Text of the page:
As the legal costs for NHS England’s clinical negligence claims spiral out of control, doctors represented by the Medical Defence Union, call for a reform of the current system.
This week the BBC reported on a huge bill of legal fees for NHS England to settle outstanding clinical negligence claims, totalling £4.3bn. With the reported cost of liabilities increasing by 8% to £83.4 billion before 31st March in 2019 (NHS Resolution’s annual report 2018/19), associations in the industry are calling for a reform of the system.
According to The Medical Defence Union, establishing an independent body to assess claims and the way compensation is calculated could help to reform the system. Dr Christine Tomkins, chief executive of the Medical Defence Union, reiterated her view from NHS England’s Resolution Report in August 2019, that compensation for clinical negligence claims for the NHS are “spiralling out of control”. She said, “This is money that should be going to healthcare, but instead is going to compensation claims – which is impairing all of our access to healthcare.”
As the number of genuine claims in 2018/19 changed very little from 2017/18 (NHS Resolutions Report), and The Department of Health have reported seeing no decline in patient safety, the astronomical increase of fees and delays in claims being settled appears unjustified.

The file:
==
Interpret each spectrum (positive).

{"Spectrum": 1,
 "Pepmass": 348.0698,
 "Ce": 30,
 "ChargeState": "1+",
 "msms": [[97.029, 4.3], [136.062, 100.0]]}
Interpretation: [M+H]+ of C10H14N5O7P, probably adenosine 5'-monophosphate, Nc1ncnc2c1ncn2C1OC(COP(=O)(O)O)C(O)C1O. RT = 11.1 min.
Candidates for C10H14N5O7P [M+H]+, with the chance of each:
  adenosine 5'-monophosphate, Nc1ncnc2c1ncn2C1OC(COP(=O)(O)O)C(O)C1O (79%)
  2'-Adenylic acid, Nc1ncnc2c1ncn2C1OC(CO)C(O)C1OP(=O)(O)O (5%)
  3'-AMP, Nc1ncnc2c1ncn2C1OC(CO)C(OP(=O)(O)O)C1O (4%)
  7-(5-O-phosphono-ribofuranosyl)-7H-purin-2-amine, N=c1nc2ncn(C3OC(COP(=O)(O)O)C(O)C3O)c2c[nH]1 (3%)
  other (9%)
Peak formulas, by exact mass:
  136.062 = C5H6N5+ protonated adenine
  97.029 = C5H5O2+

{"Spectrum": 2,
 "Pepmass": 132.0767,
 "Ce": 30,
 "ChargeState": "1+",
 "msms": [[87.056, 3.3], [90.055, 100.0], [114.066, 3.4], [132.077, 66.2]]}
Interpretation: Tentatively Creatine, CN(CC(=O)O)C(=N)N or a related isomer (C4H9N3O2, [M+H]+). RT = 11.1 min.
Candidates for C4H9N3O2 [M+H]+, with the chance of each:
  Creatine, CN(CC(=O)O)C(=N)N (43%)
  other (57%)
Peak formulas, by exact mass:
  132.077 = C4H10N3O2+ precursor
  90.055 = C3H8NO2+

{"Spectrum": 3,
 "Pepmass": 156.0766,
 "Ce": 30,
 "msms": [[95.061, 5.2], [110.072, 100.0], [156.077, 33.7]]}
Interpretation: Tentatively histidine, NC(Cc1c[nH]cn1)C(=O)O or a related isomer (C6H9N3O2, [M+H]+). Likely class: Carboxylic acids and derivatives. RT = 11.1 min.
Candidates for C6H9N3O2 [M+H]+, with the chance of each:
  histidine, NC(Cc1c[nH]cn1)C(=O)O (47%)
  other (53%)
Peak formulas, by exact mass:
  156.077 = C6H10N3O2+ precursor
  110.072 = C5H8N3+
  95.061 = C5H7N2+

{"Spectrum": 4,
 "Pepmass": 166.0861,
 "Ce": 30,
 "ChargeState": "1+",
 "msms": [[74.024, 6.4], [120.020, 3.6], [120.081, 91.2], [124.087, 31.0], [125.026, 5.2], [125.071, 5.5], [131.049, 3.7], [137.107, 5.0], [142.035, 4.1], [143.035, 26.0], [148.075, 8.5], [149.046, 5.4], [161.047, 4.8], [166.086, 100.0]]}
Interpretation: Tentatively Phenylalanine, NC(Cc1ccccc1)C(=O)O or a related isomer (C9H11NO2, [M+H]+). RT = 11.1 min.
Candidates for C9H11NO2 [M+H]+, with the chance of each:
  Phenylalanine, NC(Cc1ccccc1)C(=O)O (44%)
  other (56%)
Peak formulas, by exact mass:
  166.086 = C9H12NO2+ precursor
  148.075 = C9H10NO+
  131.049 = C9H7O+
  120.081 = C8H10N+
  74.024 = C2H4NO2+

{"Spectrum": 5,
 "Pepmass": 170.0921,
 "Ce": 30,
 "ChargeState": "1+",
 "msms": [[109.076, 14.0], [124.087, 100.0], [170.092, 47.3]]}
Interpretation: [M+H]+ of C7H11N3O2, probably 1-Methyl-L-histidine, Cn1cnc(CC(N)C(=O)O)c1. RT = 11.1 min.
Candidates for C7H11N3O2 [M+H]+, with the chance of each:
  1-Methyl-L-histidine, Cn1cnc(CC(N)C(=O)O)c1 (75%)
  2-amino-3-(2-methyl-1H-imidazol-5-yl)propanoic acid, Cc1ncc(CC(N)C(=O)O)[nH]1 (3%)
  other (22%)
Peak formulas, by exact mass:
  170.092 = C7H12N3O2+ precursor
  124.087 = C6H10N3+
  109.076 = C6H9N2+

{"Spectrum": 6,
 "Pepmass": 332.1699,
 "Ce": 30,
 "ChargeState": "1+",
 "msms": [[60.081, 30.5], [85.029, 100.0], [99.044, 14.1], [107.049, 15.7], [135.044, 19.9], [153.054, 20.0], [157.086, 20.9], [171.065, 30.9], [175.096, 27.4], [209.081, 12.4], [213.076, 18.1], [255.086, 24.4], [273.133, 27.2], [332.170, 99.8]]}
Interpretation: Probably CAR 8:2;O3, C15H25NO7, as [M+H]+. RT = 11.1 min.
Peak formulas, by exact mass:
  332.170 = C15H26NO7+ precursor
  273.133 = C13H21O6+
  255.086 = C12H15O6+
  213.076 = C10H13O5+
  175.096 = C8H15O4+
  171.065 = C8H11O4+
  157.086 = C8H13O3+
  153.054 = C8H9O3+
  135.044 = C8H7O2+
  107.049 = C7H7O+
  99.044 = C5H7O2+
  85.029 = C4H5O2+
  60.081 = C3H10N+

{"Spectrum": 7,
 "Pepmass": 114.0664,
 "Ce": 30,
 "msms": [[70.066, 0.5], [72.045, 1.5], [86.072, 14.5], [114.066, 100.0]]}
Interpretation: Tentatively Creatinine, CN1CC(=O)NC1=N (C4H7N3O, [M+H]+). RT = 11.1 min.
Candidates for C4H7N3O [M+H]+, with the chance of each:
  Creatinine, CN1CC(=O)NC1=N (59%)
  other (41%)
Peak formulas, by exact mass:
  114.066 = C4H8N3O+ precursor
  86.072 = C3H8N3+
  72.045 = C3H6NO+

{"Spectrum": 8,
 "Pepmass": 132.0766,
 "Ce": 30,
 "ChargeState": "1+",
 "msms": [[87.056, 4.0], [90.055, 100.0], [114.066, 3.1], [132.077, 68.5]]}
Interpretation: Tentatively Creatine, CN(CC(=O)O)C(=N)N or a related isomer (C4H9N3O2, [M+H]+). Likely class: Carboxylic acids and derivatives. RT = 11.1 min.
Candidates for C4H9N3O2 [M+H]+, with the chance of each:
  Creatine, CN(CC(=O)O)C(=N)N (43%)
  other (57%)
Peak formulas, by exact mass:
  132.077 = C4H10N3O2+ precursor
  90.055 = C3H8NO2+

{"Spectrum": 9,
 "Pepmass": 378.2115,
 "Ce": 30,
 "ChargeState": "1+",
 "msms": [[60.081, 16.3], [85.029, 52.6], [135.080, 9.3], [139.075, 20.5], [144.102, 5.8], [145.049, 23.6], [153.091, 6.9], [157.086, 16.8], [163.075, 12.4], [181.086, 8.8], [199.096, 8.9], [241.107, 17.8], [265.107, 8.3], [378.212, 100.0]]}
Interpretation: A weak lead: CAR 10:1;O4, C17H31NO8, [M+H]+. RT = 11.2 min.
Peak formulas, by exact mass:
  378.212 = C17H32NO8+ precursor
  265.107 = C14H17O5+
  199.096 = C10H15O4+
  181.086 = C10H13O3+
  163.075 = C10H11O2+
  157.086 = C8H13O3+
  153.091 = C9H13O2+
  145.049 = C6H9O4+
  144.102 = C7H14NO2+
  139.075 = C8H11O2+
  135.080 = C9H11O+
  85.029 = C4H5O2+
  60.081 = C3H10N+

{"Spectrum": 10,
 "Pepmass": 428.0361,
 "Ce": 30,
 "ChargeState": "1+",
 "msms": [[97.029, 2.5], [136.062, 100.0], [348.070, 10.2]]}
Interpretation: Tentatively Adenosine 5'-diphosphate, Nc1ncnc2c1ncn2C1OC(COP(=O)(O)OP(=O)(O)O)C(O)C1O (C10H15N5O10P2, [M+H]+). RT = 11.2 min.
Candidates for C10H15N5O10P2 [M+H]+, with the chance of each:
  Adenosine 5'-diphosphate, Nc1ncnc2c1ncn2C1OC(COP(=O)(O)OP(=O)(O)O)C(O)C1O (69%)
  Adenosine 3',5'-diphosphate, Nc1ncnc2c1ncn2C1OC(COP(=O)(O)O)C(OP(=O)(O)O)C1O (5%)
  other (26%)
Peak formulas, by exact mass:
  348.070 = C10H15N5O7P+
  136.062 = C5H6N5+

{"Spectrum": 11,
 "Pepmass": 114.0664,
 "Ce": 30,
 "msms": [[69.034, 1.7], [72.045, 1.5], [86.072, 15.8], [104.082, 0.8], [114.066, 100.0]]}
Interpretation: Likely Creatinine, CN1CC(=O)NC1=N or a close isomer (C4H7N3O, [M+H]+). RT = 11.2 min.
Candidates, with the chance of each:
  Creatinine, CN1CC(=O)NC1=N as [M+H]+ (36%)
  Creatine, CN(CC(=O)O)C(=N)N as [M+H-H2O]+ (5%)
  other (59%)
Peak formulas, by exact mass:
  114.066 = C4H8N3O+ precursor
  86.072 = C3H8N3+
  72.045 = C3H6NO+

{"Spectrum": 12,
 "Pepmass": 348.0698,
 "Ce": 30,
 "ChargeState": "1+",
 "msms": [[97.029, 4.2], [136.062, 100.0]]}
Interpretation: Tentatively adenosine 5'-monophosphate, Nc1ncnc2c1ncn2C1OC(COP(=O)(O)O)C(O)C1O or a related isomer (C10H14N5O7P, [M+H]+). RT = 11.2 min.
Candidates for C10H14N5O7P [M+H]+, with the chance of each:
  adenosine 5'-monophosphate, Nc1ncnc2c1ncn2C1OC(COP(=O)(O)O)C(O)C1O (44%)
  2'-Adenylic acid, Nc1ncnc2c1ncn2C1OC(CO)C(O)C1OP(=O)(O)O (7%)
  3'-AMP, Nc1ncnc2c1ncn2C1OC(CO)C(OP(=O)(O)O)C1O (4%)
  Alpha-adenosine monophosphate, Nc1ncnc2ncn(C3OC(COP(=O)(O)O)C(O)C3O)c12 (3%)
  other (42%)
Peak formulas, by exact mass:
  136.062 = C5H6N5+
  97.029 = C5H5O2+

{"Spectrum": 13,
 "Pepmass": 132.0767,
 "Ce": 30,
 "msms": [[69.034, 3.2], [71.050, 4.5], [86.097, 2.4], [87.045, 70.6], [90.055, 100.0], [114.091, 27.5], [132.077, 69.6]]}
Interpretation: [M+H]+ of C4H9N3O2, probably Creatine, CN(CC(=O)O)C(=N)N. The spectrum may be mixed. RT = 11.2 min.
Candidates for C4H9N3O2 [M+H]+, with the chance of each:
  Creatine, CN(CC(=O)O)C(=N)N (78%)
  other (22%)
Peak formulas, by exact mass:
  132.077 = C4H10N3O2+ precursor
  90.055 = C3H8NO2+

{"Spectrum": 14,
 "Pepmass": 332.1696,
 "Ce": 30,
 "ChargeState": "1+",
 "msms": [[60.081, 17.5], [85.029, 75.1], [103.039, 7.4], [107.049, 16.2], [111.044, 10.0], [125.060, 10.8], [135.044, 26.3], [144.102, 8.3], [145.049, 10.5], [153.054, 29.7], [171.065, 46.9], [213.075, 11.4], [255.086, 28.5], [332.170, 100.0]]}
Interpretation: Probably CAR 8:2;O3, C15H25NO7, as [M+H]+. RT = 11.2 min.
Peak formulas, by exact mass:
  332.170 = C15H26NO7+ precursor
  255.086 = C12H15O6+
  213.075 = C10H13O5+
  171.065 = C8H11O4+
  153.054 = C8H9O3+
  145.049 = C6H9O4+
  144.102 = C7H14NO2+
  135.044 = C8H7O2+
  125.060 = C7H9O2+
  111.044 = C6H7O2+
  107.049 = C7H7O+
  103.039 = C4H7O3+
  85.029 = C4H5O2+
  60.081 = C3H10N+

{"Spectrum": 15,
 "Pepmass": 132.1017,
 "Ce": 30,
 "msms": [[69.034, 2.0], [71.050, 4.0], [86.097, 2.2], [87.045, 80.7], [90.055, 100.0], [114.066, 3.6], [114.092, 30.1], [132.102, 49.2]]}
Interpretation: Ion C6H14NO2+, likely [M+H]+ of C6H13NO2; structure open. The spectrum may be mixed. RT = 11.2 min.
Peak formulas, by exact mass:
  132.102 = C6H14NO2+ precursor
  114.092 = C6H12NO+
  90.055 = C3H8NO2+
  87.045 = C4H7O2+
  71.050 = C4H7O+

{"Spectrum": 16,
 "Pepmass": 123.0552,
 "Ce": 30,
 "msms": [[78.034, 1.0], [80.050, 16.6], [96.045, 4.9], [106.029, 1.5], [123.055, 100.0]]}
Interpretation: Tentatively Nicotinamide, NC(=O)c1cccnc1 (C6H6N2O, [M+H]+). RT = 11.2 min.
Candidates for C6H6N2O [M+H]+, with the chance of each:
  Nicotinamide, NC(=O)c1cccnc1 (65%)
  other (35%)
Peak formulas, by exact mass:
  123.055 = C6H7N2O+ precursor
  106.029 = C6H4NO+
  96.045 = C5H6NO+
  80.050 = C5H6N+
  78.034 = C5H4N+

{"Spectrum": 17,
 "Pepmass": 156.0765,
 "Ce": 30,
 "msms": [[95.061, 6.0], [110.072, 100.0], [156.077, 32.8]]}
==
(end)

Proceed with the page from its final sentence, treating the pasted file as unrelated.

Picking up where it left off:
“The NHS is not investigating incidents properly, recognising when it has harmed patients and seeking to compensate them fairly and promptly.”
This view has been highlighted in the press at recently scandal hit maternity care units including Kent, Morecambe Bay, and Shrewsbury & Telford where there have been repeated failures by the trust to improve the care received and address historic issues. This has consequently led to an increase of deaths and stillbirths at the hospitals.
Suzanne White, from the Association of Personal Injuries Lawyers (APIL), comments that although only 10% of claims relate to obstetrics, they take up 50% of compensation due to the injuries sustained often having a lifetime affect. More transparency is needed within the NHS as many people have no intention of suing, she said “What they want to do is find out what went wrong, why they have received these injuries… and to make sure it doesn’t happen to other patients.”
Former Tory health secretary, Stephen Dorrell, warns that the NHS needs to admit mistakes more quickly to reduce the rising legal bill and learn from its mistakes and failings. As the cost for compensation continue to rise, clinical negligence reforms could soon be on the horizon.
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